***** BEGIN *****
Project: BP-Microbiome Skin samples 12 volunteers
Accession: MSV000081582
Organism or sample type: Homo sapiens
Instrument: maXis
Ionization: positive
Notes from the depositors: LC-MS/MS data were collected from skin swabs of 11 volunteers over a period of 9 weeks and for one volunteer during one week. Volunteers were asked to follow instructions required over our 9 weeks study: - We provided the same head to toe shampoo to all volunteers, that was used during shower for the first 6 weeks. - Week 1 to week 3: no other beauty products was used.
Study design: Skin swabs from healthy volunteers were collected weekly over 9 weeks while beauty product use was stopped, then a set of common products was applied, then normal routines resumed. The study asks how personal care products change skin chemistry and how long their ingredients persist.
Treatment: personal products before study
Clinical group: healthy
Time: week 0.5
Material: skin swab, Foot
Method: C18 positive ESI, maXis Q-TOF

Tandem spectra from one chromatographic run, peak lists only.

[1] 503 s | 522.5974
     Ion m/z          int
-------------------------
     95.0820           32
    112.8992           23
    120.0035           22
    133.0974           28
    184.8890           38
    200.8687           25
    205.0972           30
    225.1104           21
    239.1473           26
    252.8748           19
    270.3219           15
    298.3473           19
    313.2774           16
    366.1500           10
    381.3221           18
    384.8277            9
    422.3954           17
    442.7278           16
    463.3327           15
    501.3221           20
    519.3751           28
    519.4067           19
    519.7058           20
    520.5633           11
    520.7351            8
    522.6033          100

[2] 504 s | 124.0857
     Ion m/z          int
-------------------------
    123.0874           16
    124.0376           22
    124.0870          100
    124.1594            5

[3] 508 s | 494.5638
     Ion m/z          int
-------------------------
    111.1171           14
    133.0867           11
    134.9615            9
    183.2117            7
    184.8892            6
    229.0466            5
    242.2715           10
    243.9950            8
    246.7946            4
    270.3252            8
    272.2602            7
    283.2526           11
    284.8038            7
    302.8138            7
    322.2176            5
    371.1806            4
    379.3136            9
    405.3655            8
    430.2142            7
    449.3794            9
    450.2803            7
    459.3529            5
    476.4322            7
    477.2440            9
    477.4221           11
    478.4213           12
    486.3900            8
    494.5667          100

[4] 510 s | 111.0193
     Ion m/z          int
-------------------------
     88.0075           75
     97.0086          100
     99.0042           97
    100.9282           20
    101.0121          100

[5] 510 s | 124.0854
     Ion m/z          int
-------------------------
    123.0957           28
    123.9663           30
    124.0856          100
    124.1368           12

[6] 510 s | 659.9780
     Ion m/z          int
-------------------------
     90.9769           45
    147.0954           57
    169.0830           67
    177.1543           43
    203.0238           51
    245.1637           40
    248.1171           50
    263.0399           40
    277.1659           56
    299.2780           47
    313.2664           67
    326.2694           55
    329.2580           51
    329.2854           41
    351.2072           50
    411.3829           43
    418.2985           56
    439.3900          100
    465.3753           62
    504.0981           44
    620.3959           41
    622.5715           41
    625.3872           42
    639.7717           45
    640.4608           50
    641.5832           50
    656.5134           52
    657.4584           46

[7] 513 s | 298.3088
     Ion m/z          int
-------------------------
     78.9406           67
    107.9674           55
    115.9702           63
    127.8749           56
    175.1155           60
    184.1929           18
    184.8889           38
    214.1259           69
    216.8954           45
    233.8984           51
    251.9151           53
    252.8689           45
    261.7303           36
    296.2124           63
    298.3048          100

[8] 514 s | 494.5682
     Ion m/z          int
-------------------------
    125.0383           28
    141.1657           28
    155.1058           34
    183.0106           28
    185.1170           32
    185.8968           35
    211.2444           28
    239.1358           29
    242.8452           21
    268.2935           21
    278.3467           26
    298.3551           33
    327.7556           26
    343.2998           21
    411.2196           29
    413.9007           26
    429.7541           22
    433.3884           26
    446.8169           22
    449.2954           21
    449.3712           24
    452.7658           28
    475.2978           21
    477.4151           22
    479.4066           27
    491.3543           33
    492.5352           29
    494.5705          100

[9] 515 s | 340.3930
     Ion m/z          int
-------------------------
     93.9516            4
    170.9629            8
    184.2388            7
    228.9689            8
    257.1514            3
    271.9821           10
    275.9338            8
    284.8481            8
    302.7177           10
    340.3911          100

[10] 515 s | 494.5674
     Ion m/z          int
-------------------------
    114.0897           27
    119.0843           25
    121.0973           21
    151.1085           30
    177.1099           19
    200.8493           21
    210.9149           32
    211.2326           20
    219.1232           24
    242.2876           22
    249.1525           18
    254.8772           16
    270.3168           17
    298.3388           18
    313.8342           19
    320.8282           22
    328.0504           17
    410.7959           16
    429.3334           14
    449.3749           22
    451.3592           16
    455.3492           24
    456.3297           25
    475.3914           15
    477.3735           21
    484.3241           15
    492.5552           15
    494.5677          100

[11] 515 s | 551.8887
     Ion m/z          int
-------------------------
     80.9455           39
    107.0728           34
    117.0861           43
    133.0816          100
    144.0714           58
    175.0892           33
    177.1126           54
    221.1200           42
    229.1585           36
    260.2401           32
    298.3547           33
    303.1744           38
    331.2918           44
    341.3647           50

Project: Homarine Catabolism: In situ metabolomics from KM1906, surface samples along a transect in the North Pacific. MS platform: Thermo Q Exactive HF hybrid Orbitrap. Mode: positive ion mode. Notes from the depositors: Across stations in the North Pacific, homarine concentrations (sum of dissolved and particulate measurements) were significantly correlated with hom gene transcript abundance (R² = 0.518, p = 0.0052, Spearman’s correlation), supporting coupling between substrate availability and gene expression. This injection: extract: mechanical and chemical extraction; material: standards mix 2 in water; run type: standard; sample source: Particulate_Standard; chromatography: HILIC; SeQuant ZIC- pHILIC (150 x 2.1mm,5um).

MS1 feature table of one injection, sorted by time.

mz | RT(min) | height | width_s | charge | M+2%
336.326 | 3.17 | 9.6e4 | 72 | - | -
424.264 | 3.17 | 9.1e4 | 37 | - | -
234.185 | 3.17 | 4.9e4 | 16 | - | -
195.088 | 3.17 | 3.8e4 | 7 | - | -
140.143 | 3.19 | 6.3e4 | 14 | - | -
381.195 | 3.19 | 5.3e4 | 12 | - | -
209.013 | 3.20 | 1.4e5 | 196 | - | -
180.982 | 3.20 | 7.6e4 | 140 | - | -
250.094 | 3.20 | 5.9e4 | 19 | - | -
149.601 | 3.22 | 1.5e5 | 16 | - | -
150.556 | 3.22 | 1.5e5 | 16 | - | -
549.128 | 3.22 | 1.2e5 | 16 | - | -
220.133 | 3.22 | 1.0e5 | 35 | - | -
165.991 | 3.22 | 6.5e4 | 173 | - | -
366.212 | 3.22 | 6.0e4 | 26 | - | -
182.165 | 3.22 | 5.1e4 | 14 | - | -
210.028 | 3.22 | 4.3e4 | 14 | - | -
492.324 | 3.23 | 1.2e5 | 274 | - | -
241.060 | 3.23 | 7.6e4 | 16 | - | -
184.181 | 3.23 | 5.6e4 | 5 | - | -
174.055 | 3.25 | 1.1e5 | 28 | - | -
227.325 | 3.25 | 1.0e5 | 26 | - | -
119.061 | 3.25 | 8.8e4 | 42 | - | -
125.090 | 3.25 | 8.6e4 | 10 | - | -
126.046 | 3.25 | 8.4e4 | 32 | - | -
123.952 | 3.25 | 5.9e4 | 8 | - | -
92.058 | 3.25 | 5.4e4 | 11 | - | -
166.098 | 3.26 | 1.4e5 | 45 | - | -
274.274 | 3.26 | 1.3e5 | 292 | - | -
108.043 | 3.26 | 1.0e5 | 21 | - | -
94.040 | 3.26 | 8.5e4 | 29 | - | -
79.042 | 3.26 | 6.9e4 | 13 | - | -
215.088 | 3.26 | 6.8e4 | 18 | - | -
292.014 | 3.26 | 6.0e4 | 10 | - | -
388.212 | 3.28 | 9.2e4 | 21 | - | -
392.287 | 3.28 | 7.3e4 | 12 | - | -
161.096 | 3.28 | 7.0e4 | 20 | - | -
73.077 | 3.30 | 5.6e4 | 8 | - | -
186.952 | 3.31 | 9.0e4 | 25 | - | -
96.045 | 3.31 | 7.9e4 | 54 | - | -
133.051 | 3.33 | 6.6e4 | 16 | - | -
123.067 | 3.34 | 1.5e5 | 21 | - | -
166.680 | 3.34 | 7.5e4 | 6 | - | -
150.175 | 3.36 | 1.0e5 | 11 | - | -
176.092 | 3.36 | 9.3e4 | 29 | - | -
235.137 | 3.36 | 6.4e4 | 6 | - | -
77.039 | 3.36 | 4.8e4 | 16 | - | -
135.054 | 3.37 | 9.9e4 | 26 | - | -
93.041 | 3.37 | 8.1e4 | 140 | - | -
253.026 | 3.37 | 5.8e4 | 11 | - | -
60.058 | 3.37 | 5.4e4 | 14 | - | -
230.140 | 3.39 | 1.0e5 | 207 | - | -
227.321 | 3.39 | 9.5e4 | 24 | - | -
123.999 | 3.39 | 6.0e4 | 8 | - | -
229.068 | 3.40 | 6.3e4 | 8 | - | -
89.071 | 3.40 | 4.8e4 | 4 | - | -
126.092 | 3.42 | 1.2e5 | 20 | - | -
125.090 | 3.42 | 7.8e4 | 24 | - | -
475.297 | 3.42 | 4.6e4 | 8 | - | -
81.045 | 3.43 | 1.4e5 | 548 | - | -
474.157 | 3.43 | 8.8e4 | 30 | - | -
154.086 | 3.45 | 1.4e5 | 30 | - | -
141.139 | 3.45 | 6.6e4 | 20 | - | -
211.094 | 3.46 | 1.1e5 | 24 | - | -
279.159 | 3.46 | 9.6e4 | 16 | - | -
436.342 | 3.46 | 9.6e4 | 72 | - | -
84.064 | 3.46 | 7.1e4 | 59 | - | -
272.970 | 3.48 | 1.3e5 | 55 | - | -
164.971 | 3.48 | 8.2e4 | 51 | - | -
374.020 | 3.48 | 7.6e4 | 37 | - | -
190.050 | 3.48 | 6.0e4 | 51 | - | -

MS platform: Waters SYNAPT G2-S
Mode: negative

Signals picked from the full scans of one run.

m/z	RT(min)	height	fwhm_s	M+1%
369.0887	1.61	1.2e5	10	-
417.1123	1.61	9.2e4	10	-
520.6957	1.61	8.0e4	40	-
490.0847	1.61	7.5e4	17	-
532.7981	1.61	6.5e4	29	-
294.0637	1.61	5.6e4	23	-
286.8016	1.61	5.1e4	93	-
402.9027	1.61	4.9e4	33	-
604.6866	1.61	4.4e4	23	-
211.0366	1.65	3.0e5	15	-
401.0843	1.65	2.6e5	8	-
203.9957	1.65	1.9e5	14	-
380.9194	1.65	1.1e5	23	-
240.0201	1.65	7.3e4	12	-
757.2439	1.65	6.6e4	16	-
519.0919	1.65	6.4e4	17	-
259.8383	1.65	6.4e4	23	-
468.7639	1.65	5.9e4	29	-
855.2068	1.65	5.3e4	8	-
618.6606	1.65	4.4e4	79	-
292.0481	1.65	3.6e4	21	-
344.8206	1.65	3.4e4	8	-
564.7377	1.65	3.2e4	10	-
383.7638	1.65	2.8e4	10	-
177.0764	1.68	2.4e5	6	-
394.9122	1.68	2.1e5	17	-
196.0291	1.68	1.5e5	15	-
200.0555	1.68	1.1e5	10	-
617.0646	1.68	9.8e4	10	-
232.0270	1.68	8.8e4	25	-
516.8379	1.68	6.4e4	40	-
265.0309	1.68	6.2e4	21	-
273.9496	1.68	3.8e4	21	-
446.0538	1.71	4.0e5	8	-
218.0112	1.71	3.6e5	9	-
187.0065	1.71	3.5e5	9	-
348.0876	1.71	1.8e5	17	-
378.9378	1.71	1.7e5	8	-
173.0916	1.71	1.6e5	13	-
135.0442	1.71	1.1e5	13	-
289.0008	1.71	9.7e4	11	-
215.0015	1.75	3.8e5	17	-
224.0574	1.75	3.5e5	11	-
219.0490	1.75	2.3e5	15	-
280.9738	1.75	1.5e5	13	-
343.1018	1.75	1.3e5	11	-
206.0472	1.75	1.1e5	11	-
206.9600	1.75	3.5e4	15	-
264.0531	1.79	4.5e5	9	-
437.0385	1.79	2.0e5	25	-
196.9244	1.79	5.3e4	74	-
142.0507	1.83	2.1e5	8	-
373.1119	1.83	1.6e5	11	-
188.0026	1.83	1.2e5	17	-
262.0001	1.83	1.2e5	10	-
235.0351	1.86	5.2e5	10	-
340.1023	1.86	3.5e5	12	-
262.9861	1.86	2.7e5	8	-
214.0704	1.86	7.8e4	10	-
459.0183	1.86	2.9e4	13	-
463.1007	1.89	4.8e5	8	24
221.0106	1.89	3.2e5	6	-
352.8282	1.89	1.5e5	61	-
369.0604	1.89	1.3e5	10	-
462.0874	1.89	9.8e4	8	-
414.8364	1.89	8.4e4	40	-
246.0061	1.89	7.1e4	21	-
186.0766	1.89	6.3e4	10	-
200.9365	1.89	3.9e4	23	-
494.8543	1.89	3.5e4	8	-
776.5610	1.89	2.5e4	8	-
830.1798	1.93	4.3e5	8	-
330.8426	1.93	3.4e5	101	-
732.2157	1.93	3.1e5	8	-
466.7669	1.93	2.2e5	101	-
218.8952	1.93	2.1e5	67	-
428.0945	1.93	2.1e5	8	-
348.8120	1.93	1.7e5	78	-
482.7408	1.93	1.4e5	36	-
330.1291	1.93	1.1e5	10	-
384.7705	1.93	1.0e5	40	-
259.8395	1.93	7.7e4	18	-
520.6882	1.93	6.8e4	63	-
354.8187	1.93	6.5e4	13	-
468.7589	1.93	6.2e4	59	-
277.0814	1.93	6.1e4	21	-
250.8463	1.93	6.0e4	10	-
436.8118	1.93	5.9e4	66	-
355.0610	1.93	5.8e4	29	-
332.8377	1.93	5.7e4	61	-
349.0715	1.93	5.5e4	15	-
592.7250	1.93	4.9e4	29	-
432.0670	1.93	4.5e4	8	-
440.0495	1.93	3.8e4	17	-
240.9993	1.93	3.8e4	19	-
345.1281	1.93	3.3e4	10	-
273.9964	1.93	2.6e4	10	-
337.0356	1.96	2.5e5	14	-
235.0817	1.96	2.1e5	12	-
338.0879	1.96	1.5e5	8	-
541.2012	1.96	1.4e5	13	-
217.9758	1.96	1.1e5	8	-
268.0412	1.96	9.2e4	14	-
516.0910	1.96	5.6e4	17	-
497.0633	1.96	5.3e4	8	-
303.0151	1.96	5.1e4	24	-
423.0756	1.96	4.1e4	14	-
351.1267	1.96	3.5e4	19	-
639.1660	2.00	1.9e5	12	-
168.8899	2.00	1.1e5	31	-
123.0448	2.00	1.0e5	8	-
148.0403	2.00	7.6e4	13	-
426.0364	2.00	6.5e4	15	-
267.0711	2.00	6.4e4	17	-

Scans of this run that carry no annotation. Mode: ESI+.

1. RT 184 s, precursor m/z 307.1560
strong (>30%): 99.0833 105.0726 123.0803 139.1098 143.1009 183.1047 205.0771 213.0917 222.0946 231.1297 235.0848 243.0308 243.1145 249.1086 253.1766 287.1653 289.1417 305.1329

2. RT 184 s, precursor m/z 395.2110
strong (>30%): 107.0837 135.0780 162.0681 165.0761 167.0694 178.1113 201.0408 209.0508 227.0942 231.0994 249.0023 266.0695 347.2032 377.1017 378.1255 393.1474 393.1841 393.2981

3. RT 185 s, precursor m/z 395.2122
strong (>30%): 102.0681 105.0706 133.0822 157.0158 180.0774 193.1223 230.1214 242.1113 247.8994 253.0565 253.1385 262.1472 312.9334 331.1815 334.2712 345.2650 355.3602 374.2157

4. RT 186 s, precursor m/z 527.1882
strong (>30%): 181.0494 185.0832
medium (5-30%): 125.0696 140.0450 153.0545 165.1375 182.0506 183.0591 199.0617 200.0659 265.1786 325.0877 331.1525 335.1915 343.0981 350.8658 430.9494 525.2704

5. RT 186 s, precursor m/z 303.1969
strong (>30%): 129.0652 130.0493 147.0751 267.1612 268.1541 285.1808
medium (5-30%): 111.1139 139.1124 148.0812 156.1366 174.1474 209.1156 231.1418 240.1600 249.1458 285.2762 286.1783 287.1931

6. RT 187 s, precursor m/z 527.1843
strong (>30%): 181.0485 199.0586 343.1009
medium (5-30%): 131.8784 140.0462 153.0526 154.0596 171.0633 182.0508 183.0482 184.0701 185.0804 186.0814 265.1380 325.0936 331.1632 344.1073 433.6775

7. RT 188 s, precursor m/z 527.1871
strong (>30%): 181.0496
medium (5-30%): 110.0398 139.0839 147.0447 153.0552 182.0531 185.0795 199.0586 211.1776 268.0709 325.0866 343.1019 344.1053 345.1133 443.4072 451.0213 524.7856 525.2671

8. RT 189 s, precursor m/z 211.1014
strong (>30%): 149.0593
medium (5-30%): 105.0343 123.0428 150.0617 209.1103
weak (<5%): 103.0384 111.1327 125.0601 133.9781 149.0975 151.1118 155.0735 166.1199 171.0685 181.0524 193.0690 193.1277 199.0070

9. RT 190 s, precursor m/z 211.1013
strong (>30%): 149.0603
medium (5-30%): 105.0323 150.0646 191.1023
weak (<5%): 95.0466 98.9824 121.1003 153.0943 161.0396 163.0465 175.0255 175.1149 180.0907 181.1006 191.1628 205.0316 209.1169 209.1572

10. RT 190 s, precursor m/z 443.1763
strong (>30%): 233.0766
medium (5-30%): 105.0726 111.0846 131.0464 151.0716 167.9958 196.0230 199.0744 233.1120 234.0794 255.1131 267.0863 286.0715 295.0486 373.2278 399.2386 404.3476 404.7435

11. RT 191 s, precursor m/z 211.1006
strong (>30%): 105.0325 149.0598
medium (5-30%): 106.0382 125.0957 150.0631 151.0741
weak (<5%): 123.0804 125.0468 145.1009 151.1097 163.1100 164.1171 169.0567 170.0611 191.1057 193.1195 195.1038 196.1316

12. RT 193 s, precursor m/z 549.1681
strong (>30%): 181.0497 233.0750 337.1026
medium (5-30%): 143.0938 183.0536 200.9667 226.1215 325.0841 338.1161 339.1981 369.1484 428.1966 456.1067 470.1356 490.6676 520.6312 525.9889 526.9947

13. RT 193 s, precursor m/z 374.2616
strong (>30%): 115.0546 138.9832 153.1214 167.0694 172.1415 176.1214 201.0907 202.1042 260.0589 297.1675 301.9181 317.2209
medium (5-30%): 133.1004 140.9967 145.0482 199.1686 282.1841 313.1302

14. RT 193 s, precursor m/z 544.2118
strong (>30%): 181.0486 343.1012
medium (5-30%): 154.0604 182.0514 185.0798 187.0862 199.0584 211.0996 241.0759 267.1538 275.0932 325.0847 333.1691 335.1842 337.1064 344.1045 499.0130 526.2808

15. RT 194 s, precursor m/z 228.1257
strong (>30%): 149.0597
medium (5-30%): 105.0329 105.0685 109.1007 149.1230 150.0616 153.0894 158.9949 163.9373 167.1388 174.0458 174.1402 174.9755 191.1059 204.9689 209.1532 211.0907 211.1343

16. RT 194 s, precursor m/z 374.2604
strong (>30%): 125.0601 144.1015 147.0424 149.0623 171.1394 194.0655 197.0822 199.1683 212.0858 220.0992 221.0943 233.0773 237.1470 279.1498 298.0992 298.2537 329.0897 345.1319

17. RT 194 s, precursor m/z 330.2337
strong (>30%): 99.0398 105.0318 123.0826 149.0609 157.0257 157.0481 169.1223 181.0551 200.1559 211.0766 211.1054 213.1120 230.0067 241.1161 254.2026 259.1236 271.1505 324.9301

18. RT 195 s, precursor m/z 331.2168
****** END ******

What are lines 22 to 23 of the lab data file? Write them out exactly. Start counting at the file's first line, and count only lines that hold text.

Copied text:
    200.8687           25
    205.0972           30